General Sir John Ormsby Vandeleur (1763 – 10 December 1849) was a British Army officer who fought in the French Revolutionary and Napoleonic wars.
Vandeleur, born in 1763, was the son of Richard Vandeleur (died 1772) and Elinor, daughter of John Firman of Firmount.
Vandeleur's received a commission as ensign in the 5th Foot in December 1781, and was promoted to be lieutenant in the 67th Foot in 1783. He served with his regiment in the West Indies, and, exchanging in 1788 into the 9th Foot, was promoted to captain on 9 March 1792. In October of the same year he again exchanged into the 8th Light Dragoons, and was promoted to major on 4 May 1793.
In April 1794 Vandeleur went with his regiment to Flanders to serve under the Frederick, Duke of York, where he took part in the principal actions of the Flanders Campaign, and accompanied the army in its retreat across Holland to Bremen. On the embarkation of the British army for England in April 1795 Vandeleur remained with a small corps under General Dundas until December.
In August 1796 he went to the Cape of Good Hope, and served in the operations against the Dutch under Generals Craig and Dundas. On 1 January 1798 he was promoted to be lieutenant-colonel in the 8th Light Dragoons.
In October 1802 Vandeleur went with his regiment to India, and served as lieutenant-colonel with local rank of colonel in command of a brigade of cavalry under Lord Lake in the Second Anglo-Maratha War 1803–1805. At the Battle of Laswari on 1 November 1803 Vandeleur turned the enemy's left flank and took two thousand prisoners, receiving the thanks of Lord Lake. He was similarly distinguished in November 1804 for the cavalry affair at Fathghar, where the Maratha chief Holkar was surprised and defeated. Equally brilliant were his charge and recapture of artillery at Afzalghar on 2 March 1805.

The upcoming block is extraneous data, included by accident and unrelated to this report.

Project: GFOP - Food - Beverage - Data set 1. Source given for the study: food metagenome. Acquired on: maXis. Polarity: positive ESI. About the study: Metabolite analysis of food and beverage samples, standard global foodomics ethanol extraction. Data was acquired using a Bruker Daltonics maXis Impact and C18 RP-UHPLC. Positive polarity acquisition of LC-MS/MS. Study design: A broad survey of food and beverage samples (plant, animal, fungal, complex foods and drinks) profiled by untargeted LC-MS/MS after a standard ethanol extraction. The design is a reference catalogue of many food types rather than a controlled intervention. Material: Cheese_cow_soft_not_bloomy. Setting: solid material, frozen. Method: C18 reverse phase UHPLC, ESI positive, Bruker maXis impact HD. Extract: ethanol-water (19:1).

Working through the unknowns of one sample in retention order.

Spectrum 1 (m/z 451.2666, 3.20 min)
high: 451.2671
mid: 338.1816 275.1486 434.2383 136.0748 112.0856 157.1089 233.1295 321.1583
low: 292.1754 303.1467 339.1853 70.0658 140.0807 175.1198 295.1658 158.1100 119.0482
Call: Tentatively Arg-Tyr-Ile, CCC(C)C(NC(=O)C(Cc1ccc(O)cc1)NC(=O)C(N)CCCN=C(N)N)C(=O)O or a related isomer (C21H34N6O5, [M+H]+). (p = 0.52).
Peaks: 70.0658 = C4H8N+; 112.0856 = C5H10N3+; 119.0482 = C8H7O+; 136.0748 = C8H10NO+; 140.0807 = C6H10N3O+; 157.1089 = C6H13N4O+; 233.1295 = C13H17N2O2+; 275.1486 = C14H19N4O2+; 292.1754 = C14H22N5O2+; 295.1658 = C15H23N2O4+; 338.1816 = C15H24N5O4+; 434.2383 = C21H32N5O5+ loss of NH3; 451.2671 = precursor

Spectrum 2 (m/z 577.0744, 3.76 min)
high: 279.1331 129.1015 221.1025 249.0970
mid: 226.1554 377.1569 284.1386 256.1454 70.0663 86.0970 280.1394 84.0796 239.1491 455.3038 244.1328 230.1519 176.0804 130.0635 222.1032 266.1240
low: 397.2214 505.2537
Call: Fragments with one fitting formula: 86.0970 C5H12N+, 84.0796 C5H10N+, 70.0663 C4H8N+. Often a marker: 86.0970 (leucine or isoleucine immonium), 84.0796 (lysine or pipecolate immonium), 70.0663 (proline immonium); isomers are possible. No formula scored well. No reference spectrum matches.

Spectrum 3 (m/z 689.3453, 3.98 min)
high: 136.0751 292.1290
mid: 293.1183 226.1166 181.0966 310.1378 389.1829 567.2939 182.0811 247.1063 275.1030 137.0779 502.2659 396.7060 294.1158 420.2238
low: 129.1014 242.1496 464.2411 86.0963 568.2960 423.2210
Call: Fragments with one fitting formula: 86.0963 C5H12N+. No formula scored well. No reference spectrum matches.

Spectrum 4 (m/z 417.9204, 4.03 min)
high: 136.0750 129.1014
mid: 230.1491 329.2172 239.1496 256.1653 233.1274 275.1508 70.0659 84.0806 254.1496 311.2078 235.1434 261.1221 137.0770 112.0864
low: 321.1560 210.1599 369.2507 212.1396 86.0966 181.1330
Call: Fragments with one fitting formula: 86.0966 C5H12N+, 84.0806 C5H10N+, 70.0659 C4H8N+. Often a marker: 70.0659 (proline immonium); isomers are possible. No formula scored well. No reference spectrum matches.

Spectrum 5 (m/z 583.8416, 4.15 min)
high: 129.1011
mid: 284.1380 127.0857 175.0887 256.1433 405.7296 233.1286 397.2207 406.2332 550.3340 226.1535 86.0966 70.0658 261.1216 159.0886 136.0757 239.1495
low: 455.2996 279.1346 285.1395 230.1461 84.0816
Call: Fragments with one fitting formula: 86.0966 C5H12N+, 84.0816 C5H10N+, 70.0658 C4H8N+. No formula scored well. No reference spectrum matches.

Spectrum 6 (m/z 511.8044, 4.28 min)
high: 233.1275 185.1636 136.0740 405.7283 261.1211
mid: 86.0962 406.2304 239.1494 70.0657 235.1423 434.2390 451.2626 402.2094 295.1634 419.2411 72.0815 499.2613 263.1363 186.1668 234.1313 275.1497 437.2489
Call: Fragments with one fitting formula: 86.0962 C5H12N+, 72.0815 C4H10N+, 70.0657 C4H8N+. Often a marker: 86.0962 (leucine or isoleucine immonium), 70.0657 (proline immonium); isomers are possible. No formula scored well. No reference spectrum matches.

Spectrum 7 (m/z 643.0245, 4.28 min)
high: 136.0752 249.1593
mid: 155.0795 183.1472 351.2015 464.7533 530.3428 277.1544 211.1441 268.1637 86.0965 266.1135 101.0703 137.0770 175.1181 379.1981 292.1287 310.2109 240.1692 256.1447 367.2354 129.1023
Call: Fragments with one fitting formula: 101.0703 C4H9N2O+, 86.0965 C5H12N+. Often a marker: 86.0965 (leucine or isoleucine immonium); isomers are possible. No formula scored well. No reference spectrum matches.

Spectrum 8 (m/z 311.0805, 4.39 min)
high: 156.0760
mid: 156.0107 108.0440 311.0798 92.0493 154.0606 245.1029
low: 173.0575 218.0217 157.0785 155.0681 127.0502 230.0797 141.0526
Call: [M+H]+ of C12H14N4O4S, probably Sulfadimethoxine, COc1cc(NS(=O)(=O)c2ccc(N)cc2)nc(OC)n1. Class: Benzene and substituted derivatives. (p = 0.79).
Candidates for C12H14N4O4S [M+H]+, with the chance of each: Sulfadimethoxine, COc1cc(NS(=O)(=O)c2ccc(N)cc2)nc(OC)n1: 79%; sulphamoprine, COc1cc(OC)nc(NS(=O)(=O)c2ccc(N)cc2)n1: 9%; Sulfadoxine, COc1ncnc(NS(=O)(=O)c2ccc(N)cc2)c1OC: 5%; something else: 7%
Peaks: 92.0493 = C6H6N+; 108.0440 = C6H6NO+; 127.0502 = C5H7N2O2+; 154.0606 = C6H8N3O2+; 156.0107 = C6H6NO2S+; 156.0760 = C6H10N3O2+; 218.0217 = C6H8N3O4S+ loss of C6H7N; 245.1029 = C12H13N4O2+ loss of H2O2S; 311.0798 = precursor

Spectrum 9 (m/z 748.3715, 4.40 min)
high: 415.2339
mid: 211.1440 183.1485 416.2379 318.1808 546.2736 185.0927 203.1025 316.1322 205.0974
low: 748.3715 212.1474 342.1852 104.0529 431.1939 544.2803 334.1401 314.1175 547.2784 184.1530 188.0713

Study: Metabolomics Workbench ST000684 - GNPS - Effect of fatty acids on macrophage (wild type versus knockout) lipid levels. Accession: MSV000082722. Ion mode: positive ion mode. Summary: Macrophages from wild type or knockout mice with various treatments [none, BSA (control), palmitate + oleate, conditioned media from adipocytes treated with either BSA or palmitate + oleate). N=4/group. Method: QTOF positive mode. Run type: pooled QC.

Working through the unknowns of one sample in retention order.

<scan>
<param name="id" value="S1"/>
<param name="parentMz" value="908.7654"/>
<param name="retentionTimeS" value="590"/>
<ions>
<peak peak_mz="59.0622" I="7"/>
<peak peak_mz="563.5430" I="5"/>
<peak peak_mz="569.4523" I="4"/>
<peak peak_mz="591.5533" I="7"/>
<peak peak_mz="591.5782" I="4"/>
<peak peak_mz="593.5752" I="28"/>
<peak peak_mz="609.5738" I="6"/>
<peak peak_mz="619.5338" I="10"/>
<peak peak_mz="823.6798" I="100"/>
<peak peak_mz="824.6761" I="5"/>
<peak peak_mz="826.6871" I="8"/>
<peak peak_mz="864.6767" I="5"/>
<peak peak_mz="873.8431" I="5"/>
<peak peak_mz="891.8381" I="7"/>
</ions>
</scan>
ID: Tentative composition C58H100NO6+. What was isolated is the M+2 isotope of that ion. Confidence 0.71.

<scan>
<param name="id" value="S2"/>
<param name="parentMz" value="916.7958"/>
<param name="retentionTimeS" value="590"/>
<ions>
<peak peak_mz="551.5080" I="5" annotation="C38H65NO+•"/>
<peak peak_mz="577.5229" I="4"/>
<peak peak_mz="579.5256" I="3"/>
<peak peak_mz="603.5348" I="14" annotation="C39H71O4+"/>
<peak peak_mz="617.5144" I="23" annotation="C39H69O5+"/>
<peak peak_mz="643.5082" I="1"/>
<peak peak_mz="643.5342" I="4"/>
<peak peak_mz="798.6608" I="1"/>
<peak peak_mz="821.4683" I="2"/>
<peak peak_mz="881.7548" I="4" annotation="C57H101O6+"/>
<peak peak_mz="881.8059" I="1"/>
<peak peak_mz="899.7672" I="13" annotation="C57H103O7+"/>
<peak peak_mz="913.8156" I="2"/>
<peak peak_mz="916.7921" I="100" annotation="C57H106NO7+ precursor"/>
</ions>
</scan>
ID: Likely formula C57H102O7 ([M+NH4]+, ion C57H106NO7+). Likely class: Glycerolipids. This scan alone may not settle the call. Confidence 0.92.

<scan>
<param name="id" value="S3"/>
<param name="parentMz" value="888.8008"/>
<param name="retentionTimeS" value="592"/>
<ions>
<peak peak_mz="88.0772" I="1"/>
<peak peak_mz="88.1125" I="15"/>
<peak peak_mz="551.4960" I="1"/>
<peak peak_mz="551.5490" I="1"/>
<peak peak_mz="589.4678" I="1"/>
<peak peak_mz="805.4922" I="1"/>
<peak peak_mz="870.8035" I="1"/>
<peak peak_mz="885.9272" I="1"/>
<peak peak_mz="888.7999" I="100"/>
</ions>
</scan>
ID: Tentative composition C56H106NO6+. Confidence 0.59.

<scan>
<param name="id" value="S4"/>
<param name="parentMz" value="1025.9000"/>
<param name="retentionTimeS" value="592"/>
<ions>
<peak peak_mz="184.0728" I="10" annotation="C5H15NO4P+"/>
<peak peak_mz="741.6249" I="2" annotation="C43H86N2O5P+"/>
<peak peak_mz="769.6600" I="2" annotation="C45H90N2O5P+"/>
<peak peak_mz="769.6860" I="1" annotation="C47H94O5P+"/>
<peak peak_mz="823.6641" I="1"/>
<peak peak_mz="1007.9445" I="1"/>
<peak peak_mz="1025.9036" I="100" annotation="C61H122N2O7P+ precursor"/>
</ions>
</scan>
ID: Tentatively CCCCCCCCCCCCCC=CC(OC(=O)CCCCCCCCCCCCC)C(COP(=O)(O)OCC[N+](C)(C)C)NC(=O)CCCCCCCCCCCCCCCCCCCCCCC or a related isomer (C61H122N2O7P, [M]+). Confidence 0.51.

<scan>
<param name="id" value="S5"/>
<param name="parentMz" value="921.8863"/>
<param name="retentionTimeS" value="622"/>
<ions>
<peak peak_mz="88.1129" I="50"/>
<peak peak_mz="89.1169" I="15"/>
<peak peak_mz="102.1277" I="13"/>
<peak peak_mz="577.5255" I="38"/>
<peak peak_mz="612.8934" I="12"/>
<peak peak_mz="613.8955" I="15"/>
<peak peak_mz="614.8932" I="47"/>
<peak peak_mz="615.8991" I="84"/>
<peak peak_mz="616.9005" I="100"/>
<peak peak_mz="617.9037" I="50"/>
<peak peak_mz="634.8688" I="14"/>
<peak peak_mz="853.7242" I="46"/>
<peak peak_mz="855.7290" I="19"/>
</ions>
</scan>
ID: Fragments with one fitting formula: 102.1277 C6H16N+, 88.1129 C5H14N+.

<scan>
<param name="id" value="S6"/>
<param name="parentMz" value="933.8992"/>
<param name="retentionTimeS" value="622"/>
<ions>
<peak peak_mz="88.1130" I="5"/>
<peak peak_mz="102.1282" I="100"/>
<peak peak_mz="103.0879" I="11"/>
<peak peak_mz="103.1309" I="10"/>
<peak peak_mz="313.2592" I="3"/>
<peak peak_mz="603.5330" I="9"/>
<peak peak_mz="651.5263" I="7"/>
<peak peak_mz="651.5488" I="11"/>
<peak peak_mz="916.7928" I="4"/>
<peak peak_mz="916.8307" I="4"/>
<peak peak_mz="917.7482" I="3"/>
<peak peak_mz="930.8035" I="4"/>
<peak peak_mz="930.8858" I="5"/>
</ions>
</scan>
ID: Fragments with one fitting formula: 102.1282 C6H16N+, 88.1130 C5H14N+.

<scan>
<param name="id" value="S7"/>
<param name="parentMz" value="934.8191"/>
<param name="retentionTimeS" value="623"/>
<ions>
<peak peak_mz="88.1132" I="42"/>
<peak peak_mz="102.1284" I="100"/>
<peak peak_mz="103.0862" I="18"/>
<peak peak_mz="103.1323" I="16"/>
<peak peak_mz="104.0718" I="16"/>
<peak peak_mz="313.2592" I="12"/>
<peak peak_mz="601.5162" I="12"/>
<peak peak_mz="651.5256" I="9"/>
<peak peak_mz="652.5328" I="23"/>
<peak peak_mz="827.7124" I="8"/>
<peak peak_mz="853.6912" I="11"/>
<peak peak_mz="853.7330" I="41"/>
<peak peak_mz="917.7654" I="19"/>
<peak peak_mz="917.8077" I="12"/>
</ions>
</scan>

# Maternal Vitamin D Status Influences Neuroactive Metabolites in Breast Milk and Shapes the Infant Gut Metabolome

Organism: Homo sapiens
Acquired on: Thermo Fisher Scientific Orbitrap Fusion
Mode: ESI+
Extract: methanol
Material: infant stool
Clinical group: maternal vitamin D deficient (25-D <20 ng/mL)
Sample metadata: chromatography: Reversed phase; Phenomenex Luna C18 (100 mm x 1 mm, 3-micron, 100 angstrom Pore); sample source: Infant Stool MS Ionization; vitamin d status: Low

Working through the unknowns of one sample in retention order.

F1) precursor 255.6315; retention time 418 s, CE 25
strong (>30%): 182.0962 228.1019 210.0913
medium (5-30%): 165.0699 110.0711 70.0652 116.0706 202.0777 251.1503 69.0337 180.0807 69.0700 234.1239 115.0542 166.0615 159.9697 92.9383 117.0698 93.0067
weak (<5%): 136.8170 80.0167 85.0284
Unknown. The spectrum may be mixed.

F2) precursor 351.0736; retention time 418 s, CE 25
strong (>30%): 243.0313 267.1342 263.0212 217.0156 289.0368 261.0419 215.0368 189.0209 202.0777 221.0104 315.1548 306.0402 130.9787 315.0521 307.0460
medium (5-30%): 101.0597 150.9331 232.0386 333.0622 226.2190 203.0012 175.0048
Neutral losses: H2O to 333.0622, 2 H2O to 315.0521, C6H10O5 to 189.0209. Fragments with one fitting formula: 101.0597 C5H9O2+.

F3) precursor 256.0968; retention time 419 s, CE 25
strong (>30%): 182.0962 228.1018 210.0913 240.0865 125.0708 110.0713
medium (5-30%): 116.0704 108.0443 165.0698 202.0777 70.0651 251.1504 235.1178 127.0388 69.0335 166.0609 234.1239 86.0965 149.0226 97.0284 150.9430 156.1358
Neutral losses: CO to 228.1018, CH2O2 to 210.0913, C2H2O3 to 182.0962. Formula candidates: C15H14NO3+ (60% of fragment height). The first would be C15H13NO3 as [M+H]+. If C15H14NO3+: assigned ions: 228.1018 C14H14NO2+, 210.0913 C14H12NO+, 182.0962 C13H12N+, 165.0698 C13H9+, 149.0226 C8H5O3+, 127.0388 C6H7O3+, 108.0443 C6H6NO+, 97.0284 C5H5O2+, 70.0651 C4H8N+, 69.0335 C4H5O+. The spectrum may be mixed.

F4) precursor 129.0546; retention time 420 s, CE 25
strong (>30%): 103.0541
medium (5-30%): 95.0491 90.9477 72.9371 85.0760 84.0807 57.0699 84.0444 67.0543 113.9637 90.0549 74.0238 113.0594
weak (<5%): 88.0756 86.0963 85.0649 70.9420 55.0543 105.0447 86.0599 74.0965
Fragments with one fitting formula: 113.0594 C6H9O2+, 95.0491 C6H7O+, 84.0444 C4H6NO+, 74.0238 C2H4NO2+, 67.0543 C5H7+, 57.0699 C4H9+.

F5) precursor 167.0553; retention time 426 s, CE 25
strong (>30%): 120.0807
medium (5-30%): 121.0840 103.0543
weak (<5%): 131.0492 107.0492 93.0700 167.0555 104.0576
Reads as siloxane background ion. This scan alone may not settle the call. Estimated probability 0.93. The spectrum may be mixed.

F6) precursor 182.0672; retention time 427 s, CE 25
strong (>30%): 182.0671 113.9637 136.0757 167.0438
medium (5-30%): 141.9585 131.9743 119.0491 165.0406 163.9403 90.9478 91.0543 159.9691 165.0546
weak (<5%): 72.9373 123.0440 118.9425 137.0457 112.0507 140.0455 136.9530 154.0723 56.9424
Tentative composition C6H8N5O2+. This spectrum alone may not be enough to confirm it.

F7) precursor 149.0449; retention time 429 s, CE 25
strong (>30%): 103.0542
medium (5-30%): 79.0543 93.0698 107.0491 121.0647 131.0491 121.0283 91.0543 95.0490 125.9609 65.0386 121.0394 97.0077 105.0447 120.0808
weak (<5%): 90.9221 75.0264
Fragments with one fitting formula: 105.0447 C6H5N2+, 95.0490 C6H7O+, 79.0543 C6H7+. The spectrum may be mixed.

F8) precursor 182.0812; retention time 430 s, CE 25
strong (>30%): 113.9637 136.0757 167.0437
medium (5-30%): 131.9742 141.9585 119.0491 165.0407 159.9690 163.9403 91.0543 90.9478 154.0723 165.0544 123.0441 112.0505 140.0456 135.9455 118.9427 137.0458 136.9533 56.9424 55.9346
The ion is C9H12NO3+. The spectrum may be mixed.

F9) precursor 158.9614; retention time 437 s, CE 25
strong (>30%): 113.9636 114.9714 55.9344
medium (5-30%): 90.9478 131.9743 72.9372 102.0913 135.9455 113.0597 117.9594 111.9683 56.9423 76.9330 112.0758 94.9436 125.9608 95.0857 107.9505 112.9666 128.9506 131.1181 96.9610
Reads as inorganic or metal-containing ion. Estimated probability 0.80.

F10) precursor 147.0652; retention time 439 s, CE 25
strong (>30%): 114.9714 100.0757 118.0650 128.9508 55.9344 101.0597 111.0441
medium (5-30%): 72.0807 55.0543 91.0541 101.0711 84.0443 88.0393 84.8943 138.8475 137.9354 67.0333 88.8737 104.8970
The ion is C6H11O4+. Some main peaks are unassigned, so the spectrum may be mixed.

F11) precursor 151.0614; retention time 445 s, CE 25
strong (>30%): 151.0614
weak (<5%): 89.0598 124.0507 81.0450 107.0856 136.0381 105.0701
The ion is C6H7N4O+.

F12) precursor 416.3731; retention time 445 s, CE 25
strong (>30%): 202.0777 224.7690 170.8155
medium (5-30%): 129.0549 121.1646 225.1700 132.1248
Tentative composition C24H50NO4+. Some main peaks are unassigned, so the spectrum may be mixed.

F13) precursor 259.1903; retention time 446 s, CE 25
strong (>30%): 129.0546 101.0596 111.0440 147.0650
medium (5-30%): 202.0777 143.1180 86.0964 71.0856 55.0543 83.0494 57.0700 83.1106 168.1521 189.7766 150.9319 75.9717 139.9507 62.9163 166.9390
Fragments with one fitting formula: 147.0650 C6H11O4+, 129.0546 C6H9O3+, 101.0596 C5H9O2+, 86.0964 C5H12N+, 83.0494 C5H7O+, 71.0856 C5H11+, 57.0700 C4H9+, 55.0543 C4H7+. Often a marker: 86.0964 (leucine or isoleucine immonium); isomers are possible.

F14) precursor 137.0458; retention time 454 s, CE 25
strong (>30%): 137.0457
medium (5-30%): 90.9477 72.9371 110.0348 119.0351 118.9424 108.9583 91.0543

In 1806 Vandeleur returned to England. On 16 April 1807 he exchanged into the 19th Light Dragoons, and on 25 April 1808 was promoted to be brevet colonel. On 4 June 1811 he was promoted to be major-general, and appointed to command an infantry brigade of the Light Division in the Peninsula War.
Vandeleur led the division, after Craufurd received his mortal wound, to the assault of the breach of Ciudad Rodrigo on 19 January 1812, when he was severely wounded. He nevertheless took part in the Battle of Salamanca on 22 June. In June of the following year he intercepted a French division and cut off one of its brigades, taking three hundred prisoners and forcing the remainder to disperse in the mountains. On 21 June 1813 he was at the Battle of Vittoria, and in the following month was appointed to command a brigade of light dragoons under Sir Thomas Graham (afterwards Lord Lynedoch), and later under Lord Niddry, and he was engaged in all the operations of that column, including the Battle of the Nive. At the close of the Peninsula War he was selected to conduct a division of British cavalry and artillery from Bordeaux to Calais.
In October 1814 Vandeleur was appointed to the staff of the British army in Belgium. He was given the colonelcy of the 19th Light Dragoons on 12 January 1815. He commanded the 4th Cavalry Brigade, consisting of the 11th, 12th, and 16th light dragoons, at the Battle of Waterloo, and from the time that The Earl of Uxbridge was wounded and had to leave the field he commanded, as next senior, the whole of the British cavalry at Waterloo, and during the advance on Paris until Louis XVIII entered the capital (on 8 July). For his services in the Peninsula and Belgium he was made a knight-commander of the Order of the Bath (military division) on 3 January 1815, and received the Army Gold Medal with clasps for Ciudad Rodrigo, Salamanca, Vittoria, and the Nive, and the Silver Waterloo Medal. He was also nominated a knight of the second class of the Russian Order of St. Vladimir, and a commander of the Bavarian Order of Maximilian Joseph.
The 19th Light Dragoons were disbanded in 1820, and in 1823 Vandeleur was given the colonelcy of the 14th Light Dragoons, from which on 18 June 1830 he was transferred to the colonelcy of the 16th Lancers. He was promoted to be lieutenant-general on 19 July 1821, and general on 28 June 1838. He was made a Knights Grand Cross of the Order of the Bath in 1833. He died on 10 December 1849 at his house in Merrion Square, Dublin.
Vandeleur married a daughter of the Rev. John Glesse in 1829 and the couple had two children, a son and a daughter Ellen who married Colonel Richard Greaves (for some twenty years assistant military secretary to the commander of the forces in Ireland, and afterwards colonel of the 40th Foot).